Class of 2020 graduate William Lui enjoyed a celebrated musical career over the 15 years he was a student at Dulwich Pudong, culminating in his acceptance to the Guildhall School of Music and Drama where he now majors in Cello Performance.
We were fortunate to welcome William back on campus in September at the conclusion of his summer holidays. He spent the day visiting with former teachers as well as holding a small-group instructional session with several of our talented young cello players.
Performing and teaching
Although William is largely focused on performance these days, teaching is never far from his mind. "You can't perform without teaching," he says. "You learn so much just by watching and listening to other people performing.”
During his day back on campus under the auspices of DCSPD Director of Music Mr. Toby Carden and Music Teacher Mr. Patrick Sabberton, William led a mini-master class for four cello students (three from Junior School and one from Year 7). The theme of his session was storytelling through music - how to take music beyond technical mastery into a higher realm of creativity and expression.
You don't play cello to play the cello, you play the cello to play music to express the human aspects of your life.
He explains, "That's all music is: telling what we think as human beings through a medium that cannot be expressed in language. People always say music is language. To me, music is a form of communication, not restricted to just being a language. For these students I really wanted to emphasise the fact that this is why you play the cello. You don't play cello to play the cello, you play the cello to play music to express the human aspects of your life."
It was his first time teaching a group of students that young and they made a deep impression on him.
"I didn't quite know what to expect," he says, "but the students were so well behaved and focused on what they were doing. They all have so much talent and potential to become incredibly good."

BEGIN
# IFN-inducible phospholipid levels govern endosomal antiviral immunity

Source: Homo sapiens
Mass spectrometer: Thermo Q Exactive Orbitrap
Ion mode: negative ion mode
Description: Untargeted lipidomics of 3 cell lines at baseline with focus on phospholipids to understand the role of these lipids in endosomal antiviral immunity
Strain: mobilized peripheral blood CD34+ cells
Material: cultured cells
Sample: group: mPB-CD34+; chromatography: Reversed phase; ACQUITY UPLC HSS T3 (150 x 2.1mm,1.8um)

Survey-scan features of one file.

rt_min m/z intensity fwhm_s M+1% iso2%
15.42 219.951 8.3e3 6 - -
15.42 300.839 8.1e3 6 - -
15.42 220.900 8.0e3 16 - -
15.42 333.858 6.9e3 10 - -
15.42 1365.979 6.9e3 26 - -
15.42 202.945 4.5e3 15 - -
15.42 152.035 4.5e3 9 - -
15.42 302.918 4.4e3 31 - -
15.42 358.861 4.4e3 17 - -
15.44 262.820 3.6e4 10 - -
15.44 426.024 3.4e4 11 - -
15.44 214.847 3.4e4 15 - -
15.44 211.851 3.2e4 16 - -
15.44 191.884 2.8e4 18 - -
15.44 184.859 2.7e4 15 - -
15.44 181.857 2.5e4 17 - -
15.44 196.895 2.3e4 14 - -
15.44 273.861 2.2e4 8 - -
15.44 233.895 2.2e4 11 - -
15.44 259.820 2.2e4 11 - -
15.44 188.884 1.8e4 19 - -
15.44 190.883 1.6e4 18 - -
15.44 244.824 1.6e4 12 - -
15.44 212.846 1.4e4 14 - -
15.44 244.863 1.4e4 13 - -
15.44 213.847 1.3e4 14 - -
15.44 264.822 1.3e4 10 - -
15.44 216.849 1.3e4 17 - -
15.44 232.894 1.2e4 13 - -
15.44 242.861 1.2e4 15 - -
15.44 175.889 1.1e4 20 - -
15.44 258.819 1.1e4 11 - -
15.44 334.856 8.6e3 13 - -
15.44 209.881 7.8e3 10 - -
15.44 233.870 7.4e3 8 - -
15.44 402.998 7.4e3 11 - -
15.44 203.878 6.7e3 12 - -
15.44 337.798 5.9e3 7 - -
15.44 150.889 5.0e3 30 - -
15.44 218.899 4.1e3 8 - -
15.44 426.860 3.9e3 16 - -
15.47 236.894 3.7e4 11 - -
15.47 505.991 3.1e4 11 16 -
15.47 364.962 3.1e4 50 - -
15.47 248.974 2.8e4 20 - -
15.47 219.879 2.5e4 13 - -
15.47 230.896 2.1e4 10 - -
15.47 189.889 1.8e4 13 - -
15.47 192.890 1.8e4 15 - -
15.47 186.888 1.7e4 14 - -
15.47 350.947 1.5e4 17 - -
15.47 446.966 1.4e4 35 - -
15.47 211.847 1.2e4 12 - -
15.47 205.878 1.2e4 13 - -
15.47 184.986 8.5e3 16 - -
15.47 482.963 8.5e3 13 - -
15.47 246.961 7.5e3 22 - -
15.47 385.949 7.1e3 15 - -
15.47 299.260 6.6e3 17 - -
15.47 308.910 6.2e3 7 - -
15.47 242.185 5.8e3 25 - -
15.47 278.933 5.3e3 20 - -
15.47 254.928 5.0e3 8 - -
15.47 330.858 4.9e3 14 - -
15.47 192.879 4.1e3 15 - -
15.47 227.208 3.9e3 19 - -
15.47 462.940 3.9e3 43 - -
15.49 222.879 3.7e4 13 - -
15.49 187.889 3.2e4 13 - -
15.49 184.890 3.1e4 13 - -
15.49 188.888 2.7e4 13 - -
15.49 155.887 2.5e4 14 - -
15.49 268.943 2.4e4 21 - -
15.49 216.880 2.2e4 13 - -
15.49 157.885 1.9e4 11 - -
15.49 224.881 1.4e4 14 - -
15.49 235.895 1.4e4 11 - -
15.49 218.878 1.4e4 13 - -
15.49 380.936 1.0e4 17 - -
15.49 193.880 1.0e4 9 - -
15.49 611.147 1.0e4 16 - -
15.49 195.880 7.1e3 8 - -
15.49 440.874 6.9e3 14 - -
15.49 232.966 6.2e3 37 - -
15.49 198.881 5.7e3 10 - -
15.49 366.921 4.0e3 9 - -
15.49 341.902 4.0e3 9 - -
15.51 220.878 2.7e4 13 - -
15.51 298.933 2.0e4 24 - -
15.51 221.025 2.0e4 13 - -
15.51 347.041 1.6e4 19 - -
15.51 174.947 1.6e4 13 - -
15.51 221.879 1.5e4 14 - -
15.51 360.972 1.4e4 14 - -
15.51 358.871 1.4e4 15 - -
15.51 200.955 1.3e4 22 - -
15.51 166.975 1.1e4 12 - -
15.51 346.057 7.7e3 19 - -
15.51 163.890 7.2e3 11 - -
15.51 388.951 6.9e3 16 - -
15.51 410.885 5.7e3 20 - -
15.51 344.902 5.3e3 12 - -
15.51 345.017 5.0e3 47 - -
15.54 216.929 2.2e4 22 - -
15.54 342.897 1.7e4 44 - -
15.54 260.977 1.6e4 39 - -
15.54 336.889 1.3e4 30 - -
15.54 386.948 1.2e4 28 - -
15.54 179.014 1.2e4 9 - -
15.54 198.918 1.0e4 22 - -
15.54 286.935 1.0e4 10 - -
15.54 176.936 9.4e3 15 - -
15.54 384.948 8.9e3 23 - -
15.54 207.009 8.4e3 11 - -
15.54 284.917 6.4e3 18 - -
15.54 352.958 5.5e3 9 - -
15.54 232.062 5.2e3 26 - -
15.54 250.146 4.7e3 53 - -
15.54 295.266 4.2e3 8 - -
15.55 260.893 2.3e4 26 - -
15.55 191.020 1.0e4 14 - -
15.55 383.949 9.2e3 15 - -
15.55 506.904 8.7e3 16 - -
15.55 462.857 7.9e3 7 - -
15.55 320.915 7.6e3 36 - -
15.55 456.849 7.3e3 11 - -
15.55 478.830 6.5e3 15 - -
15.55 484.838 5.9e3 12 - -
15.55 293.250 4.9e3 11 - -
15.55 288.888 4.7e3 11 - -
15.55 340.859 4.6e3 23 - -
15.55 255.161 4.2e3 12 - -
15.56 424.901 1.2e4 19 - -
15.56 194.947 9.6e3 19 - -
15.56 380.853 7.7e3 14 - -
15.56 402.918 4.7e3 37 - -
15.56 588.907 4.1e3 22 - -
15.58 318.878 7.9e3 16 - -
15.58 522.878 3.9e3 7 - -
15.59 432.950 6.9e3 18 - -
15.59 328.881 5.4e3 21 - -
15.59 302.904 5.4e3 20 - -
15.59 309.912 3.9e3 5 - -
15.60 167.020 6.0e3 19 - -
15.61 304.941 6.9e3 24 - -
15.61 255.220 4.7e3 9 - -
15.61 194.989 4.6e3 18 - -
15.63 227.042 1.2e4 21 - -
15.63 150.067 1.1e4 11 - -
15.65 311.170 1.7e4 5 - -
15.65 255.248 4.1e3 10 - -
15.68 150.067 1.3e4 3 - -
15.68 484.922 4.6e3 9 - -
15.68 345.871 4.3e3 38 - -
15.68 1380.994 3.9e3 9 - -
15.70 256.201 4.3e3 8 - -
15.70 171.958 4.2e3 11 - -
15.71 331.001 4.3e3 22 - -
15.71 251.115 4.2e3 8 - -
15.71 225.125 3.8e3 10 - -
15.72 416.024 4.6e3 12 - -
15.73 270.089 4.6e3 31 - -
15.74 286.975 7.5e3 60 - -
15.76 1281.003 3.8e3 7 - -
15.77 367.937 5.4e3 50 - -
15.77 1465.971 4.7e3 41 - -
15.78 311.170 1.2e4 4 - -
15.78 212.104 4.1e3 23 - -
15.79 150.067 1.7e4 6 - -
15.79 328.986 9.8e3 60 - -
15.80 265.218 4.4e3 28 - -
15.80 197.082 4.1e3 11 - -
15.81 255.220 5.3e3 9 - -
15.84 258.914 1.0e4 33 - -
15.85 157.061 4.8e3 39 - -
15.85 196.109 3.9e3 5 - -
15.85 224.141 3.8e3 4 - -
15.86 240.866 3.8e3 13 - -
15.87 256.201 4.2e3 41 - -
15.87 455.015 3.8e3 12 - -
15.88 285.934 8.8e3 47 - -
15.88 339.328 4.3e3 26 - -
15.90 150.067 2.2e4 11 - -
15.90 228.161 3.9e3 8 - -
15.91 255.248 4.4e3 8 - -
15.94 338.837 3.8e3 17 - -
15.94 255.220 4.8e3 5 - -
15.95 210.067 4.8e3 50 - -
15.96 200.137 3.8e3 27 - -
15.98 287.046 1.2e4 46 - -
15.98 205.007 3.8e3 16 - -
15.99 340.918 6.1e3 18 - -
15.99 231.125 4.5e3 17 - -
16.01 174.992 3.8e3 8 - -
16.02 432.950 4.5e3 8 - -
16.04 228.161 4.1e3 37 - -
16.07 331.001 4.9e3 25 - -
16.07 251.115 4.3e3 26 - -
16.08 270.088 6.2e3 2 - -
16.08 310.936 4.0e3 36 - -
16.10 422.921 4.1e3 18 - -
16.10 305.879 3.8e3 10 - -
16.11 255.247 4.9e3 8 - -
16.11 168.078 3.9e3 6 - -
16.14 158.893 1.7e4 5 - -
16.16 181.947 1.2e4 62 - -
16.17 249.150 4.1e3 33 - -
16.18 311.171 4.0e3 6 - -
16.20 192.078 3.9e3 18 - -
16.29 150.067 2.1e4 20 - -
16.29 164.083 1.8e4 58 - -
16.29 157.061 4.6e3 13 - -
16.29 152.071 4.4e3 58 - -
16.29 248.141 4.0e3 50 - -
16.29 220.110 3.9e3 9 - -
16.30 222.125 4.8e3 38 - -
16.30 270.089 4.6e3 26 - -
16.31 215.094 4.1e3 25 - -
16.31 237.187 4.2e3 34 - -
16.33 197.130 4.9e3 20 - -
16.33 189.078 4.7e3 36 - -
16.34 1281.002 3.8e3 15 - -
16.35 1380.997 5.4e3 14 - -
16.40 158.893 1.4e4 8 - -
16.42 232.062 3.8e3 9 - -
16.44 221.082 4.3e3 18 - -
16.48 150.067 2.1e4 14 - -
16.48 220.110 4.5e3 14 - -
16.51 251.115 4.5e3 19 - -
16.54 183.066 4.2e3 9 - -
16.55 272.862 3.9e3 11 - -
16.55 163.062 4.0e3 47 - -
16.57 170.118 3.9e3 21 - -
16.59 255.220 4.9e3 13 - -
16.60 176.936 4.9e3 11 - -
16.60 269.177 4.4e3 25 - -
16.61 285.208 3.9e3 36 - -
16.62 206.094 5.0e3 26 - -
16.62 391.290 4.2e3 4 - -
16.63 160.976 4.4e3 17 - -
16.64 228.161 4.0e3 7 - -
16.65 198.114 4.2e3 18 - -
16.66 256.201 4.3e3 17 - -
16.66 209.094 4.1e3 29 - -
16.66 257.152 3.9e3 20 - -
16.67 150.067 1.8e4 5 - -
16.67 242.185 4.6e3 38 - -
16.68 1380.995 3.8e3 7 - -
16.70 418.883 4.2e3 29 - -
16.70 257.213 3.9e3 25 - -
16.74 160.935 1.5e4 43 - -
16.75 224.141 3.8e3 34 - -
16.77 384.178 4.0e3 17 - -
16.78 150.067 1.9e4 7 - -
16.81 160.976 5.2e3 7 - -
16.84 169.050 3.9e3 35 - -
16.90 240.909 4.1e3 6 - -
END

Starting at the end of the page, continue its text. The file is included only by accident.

Music as a passion
For William, music has been a passion from a very young age. "I always liked physically playing the cello, the mechanics of it," he explains. "I like how the instrument feels when you hold it, how the bow feels on the strings."
But what really hooked him was what music does to the brain and the kind of universe it brings you into when you share good music. He finds it difficult to describe exactly what that universe is, rather, he says, it is something he hopes everyone will be able to experience, that sense of being captured by the notes and carried away.
Looking back on DCSPD
His education at Dulwich Pudong played a critical role in his evolution as a musician.
"I honestly couldn't have asked for anything more," he says of his experiences at DCSPD. "The teachers were so supportive across the board. Many people don't know, but I actually had the opportunity to leave Dulwich before Year 11. I went and talked to teachers at other international schools, but I realised in the end that Dulwich has much more to offer than other schools and that's why I decided to stay."
He particularly points out the kindness of the teachers toward the students and the collaborative nature of the relationship between the teachers and the students here. He points to a specific example, when he was in Year 11 and started a charity called Music for Life. As part of this initiative he staged two concerts to raise money for children's surgeries.
"We raised quite a bit of money and I had a lot of fun doing it," he recalls, "and I could have only done it with the support of the Director of Music, Mr. Richardson, as well as the other teachers and administrators. Everyone genuinely wanted me to succeed."
He also singles out Mr. Sabberton who played a key role helping him create and nurture good habits to perform and practice and understand why people play music.
Advice for parents
Many parents are very keen to raise musical children but find it hard to know how to go about it. William has three important pieces of advice which he has learned over the years.
- If you yourself don't love music and actively listen to music, then your child probably won't either.
- Pick one instrument and stick with it; don't force children to learn too many instruments.
- Certifications and musical grade attainment (such as ABRSM) are good goals, but they are less important than developing discipline and work ethic and learning to play the instrument in a way that allows them to express themselves.
For William returning to campus and sharing his love of music with the next generation is part of Living Worldwise.
Says William: "For me Living Worldwise means treating all people with the same humility and the same honour, no matter what their level of playing, no matter whether they even like classical music. You need to be the ambassador of good music, to tell people how enlightening this process can be through listening and exploring music."
Wise words for a highly accomplished young man.
Worldwise Alumni Network
The Worldwise Alumni Network is a fast-growing group of dynamic Dulwich College International graduates and now counts over 3,000 members. We welcome our graduates back to campus, virtually or otherwise, to share their experiences with our community and inspire the next generation to make a difference as they go forth into the world.